The D.C. City Council gave unanimous approval yesterday to a measure that creates a commission with sole authority for regulating the city's troubled taxicab industry in an effort to end fragmented enforcement of rules and improve service to the public.
The legislation, which is subject to final council approval, also contains a provision that would prohibit the new regulatory commission from authorizing, without the council's approval, meters for cabs or limiting the number of cabs that may operate in the city.
The D.C. Public Service Commission currently has primary responsibility for regulating the industry.
In other action, the council unanimously approved a proposed pay raise for police officers that will cost the city $57 million during a three-year period.
The contract award, recommended by an arbitration panel, represents the first time that D.C. policemen have been granted larger pay raises than have firefighters. Before he sent the award to the council for final approval, Mayor Marion Barry had tried to get the ruling overturned on the basis that it would be too costly.
The taxicab measure is the result of several attempts to consolidate the functions of the Public Service Commission (PSC) and nine other government agencies and offices responsible for regulating taxicabs. The industry came under criticism recently when a WDVM-TV (Channel 9) investigation concluded that taxi drivers gave payoffs to "middlemen" who arranged to have faulty cabs pass city inspection.
Over the years, council members have heard numerous complaints that cabdrivers overcharge customers, refuse to transport would-be riders, are discourteous and have trouble locating such well-known landmarks as the District Building and the Washington Monument.
Under the new measure, a 13-member District of Columbia Taxicab Commission would assume the PSC's authority to establish rates and hear all complaints from consumers and cabdrivers. An Office of Taxicabs, with a staff of at least 12 hack inspectors, would be set up under the taxicab commission to enforce regulations.
Council member Betty Ann Kane (D-At Large), who sponsored the legislation, said the council had trouble developing a comprehensive bill because of differing views within the industry.
She said that in response to critics who viewed the new bill as the first step in making dramatic changes in the industry, language was added to prevent the commission from ordering the use of meters instead of the current zone system without council approval.
Fred Matthews, executive secretary of the D.C. Taxicab Industry group, said he was pleased with the council's action and is convinced that the changes will help to improve the industry's public image. But the D.C. Federation of Civic Associations opposed the legislation.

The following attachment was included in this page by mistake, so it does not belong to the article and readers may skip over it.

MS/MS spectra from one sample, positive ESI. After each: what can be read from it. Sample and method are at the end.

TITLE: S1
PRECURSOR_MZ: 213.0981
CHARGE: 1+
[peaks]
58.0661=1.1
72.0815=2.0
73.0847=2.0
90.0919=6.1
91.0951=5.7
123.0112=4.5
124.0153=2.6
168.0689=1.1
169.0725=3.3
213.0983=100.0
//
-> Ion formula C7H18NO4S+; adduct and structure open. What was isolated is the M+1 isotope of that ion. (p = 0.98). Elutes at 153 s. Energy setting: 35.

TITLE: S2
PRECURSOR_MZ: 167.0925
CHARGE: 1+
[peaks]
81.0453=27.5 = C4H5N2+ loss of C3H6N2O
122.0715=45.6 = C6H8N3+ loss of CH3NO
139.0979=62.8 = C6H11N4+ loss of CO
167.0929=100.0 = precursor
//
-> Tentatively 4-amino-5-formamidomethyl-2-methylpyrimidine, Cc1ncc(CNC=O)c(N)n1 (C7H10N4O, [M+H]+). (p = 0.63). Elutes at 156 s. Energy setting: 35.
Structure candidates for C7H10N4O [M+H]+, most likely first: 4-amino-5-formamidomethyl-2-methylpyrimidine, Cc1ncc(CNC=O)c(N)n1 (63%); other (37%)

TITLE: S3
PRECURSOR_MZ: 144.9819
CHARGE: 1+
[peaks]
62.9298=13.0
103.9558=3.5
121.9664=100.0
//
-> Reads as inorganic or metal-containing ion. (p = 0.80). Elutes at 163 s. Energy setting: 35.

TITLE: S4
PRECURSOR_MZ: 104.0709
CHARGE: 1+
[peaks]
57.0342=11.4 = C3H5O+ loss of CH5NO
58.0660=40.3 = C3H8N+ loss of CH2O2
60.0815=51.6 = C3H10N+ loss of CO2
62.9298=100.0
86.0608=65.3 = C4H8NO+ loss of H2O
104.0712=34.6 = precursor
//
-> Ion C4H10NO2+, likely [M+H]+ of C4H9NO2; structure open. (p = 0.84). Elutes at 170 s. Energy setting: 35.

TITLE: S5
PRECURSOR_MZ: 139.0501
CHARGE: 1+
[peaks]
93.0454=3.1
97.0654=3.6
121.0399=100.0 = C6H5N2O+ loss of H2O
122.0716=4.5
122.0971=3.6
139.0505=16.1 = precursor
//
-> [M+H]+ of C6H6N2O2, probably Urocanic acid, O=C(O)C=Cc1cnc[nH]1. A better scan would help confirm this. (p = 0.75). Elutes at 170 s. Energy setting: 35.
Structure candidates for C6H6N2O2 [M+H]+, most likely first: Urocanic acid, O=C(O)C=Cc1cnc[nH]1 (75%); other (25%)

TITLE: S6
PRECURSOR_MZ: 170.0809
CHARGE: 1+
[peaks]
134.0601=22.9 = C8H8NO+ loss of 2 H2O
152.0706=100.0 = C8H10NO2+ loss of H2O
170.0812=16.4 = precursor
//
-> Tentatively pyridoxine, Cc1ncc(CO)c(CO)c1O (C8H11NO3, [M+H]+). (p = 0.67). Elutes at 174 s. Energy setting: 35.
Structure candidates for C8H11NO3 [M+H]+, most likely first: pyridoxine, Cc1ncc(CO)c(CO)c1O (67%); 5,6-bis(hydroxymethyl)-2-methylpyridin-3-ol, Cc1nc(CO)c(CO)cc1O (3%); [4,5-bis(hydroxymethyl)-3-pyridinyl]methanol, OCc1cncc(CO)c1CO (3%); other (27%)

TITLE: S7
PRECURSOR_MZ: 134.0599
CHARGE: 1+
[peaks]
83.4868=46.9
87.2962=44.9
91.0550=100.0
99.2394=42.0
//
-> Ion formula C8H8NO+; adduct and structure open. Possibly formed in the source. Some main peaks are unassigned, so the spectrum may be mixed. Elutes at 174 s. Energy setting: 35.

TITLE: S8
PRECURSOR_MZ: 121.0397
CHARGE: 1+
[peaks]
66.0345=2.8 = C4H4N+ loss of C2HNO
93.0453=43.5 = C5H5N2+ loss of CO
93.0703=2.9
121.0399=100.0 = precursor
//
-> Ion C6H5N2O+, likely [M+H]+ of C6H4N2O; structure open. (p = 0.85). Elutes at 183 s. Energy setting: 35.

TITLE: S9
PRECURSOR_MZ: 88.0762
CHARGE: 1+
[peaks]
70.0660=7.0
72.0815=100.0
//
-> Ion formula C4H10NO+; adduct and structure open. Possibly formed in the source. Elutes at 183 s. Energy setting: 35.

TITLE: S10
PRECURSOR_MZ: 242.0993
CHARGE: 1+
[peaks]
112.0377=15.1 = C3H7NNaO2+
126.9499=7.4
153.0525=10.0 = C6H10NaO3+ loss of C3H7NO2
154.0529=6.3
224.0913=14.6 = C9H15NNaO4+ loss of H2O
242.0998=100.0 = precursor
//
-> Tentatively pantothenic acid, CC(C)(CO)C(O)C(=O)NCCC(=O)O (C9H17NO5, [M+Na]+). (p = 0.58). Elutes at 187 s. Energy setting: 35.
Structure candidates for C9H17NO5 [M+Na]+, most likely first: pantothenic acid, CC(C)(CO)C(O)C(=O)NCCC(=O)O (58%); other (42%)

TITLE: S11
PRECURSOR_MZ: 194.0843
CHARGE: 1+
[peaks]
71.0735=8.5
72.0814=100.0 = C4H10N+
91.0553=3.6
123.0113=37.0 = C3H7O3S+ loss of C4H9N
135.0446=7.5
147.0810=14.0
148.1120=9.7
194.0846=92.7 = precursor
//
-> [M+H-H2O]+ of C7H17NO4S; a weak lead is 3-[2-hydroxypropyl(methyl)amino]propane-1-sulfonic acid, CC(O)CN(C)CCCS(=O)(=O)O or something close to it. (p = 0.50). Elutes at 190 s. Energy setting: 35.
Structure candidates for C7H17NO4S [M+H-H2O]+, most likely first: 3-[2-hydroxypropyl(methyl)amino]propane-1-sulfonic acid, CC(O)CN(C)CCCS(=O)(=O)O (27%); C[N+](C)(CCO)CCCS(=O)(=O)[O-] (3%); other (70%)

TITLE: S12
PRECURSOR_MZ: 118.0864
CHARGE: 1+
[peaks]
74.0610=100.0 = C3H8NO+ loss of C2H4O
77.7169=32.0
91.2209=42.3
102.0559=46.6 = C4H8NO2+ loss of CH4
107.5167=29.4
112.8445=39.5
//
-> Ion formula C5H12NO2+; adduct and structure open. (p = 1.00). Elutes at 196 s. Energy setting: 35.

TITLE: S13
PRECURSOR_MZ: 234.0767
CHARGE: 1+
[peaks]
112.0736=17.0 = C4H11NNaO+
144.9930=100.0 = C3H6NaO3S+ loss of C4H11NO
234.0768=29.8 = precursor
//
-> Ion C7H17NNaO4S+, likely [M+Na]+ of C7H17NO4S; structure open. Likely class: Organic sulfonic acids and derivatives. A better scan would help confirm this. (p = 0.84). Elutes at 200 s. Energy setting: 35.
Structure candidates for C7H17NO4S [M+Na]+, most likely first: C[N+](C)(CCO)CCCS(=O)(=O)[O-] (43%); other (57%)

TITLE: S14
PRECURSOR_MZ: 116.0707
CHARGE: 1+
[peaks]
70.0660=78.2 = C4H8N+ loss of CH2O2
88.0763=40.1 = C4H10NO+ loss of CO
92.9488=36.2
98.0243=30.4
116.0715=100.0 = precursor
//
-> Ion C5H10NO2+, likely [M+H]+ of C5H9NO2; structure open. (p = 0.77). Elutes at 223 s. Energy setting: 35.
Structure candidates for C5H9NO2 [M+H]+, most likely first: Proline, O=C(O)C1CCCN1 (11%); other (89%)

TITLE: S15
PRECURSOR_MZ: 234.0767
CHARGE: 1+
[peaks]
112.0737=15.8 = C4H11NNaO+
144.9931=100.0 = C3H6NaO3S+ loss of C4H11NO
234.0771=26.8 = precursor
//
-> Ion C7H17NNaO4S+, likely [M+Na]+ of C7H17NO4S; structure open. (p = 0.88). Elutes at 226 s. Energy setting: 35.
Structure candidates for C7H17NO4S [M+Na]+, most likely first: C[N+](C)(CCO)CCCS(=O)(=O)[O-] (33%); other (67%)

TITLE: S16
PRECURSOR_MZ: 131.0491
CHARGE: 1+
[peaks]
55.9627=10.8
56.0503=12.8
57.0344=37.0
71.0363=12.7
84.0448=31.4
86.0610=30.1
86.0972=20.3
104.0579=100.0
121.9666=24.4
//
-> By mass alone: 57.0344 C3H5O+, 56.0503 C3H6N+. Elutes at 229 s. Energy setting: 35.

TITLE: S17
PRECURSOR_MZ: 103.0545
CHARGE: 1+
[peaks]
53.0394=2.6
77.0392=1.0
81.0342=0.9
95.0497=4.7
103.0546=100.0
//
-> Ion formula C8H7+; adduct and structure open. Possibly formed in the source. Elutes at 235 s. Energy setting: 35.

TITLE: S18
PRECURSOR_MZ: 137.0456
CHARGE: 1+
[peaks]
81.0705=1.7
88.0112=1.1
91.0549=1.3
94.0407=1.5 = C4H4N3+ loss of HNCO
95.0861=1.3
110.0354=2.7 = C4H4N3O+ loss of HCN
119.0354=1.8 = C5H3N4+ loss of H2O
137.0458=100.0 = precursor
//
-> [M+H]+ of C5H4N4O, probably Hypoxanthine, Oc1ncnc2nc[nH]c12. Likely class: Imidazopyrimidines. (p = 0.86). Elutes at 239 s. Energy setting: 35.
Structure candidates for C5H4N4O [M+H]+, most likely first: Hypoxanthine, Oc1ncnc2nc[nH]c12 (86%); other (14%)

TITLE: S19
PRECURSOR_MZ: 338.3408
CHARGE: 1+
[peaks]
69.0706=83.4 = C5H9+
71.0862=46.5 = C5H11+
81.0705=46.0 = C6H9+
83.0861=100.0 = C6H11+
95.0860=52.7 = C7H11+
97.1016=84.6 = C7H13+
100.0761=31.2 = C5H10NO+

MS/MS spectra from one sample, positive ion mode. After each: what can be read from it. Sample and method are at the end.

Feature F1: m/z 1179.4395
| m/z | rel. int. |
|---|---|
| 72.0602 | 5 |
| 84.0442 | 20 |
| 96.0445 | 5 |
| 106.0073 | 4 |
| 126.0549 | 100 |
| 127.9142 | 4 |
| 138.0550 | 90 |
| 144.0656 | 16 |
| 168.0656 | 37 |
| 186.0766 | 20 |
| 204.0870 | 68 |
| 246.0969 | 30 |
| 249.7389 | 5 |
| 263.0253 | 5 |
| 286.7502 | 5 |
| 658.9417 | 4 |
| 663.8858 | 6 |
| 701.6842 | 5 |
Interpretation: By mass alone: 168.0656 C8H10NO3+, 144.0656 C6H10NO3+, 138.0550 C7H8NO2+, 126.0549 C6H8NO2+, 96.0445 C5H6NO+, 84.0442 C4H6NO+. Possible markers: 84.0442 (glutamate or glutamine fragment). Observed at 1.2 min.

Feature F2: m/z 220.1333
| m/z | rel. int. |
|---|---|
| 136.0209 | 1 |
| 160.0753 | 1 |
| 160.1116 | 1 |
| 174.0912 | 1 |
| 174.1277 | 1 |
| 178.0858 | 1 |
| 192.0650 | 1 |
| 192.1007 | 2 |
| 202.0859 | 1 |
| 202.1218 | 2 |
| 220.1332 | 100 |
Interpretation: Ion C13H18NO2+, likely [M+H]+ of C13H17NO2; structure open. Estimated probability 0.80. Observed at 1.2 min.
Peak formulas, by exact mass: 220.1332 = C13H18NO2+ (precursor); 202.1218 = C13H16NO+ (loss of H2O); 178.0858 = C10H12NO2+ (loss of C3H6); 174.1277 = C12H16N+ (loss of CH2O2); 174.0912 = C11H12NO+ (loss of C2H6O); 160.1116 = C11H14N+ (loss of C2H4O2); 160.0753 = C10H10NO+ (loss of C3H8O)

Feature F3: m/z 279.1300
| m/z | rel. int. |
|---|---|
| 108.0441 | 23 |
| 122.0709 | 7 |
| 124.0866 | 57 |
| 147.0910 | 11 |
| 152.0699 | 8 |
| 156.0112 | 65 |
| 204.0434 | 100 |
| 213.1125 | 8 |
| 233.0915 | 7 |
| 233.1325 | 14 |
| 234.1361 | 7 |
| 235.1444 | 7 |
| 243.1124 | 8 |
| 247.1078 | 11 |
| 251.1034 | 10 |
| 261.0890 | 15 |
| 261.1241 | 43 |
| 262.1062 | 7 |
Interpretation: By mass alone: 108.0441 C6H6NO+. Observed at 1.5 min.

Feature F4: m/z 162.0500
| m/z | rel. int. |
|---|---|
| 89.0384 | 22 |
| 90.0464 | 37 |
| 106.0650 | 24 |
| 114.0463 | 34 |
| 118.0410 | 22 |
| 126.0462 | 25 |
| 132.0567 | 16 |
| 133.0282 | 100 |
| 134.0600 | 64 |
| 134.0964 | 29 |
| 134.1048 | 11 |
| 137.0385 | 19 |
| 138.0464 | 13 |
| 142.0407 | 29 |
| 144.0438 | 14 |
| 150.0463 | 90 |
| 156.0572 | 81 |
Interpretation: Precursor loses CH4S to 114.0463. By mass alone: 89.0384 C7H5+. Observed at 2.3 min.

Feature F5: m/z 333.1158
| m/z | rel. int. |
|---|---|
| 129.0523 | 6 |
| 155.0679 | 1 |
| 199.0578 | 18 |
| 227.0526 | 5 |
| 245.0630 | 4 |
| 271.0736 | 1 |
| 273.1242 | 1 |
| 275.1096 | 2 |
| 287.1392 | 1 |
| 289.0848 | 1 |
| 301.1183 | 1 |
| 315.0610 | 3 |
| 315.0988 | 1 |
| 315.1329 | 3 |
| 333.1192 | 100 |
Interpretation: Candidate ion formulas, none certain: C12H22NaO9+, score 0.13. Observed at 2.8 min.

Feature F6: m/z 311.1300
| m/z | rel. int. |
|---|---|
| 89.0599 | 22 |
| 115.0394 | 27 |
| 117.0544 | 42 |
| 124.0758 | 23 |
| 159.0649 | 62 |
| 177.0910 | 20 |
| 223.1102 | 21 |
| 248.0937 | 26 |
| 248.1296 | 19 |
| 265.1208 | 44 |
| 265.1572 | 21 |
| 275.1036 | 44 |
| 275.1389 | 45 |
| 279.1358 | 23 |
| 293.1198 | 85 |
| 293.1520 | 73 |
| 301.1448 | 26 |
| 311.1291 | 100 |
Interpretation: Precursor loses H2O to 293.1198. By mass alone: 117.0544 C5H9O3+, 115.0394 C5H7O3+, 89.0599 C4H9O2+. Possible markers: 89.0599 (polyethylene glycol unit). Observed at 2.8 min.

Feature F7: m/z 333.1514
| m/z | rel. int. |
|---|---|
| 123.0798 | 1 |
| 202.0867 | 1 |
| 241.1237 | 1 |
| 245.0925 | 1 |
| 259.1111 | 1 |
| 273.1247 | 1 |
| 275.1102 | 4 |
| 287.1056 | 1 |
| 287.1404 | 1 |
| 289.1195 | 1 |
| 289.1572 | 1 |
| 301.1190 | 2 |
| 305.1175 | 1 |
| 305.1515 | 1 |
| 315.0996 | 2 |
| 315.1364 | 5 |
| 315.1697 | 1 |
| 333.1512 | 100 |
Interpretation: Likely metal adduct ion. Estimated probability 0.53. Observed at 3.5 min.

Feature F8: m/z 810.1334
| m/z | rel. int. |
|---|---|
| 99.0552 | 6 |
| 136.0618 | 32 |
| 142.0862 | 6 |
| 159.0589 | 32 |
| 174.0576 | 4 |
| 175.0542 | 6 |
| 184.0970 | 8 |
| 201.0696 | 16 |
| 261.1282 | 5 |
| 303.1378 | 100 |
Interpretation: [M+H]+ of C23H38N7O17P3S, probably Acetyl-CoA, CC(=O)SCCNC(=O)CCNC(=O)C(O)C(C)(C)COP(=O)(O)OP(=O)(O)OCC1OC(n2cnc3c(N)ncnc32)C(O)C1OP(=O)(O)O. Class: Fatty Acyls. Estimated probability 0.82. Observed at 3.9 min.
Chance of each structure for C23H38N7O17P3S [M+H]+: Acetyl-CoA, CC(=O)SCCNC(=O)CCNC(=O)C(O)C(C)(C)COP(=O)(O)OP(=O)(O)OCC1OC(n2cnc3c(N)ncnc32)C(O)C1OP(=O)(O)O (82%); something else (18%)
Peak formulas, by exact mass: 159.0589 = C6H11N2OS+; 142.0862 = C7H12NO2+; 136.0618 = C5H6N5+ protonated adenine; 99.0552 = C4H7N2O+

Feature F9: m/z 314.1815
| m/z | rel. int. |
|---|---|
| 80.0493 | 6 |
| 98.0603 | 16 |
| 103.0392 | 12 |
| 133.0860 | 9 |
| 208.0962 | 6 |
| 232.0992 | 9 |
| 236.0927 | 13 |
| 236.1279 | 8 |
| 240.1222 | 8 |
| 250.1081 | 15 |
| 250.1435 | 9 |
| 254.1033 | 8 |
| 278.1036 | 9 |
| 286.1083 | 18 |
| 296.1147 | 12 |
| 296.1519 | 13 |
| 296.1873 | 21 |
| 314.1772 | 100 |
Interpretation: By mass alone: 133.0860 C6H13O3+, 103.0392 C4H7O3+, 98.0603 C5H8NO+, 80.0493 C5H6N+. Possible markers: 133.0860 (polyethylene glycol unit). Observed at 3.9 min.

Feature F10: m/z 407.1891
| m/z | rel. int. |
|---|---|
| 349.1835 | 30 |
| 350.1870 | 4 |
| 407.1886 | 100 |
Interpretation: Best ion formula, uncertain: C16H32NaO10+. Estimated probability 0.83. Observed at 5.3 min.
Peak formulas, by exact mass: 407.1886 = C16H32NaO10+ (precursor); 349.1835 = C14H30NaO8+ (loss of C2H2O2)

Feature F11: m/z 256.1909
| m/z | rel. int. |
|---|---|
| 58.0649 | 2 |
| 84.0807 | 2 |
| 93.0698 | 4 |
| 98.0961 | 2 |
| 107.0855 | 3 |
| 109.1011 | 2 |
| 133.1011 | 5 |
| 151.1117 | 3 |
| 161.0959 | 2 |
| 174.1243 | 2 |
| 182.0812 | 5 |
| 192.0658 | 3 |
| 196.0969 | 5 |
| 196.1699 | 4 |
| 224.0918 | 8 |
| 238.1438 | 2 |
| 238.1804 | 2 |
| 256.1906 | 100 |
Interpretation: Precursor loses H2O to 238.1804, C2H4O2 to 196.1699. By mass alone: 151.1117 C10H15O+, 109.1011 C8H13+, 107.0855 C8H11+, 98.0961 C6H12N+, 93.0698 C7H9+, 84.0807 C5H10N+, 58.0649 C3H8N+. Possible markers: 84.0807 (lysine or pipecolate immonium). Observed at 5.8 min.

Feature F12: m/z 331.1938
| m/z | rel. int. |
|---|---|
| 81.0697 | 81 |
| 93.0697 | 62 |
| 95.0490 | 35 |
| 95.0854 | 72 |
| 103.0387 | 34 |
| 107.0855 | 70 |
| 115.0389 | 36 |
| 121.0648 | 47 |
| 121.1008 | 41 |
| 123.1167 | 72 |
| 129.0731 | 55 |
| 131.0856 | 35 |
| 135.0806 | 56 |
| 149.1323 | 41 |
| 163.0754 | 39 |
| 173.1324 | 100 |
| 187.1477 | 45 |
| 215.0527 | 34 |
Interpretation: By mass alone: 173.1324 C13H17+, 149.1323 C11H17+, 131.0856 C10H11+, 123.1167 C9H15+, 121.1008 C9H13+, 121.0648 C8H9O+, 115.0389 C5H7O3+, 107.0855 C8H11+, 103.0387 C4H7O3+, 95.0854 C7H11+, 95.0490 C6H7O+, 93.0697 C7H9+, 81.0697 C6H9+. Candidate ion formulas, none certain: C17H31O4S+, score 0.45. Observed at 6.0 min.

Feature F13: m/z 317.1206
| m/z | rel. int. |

In a letter to the mayor, the civic association asked for stricter enforcement of existing laws and an investigation of allegations of wrongdoing in the taxi industry. Barry endorsed the taxicab measure adopted by the council.
In its final legislative session of the year, the council also:
*Gave preliminary approval to a bill aimed at reforming the licensing and regulation of health occupations. Under the measure, social workers, dieticians and nutritionists would be licensed for the first time.
The bill also authorizes nurse specialists, including nurse-midwives and nurse-anesthetists, to engage in medical diagnosis and treatment, provided they collaborate with doctors.
Nurses strongly objected to the levels of required collaboration established in the bill and urged the council to delete sections that nurses viewed as an attempt to place doctors in a supervisory role.
"Some of the council members still view a doctor as a deity figure who would be in control," said Kathleen McIntyre, a spokeswoman for the D.C. Nurses Association. "It comes down to a question of money. Some nurses, who could save consumers money, won't be able to go into private practice under these regulations."
*Approved on an emergency basis a resolution recommending that the Federal Reserve Board approve a merger of D.C. National BanCorp Inc. and Sovran Financial Corporation. Bank officials submitted a statement pledging to provide a minimum of $10 million in loans during the next five years to areas that the council designates as deserving. Efforts would be made to make the loans available to low- and moderate-income residents.
*Adopted emergency legislation calling for the mayor to adopt within six months a comprehensive plan to deal with acquired immune deficiency syndrome and to establish an AIDS program office. Council member H.R. Crawford (D-Ward 7), who sponsored the legislation, said, "There are persons dying each day from AIDS, and I believe that it is time for this government to devise a course of action and to coordinate those efforts."
*Gave final approval to a limited ban on the use of phosphates in soaps and detergents sold in the District.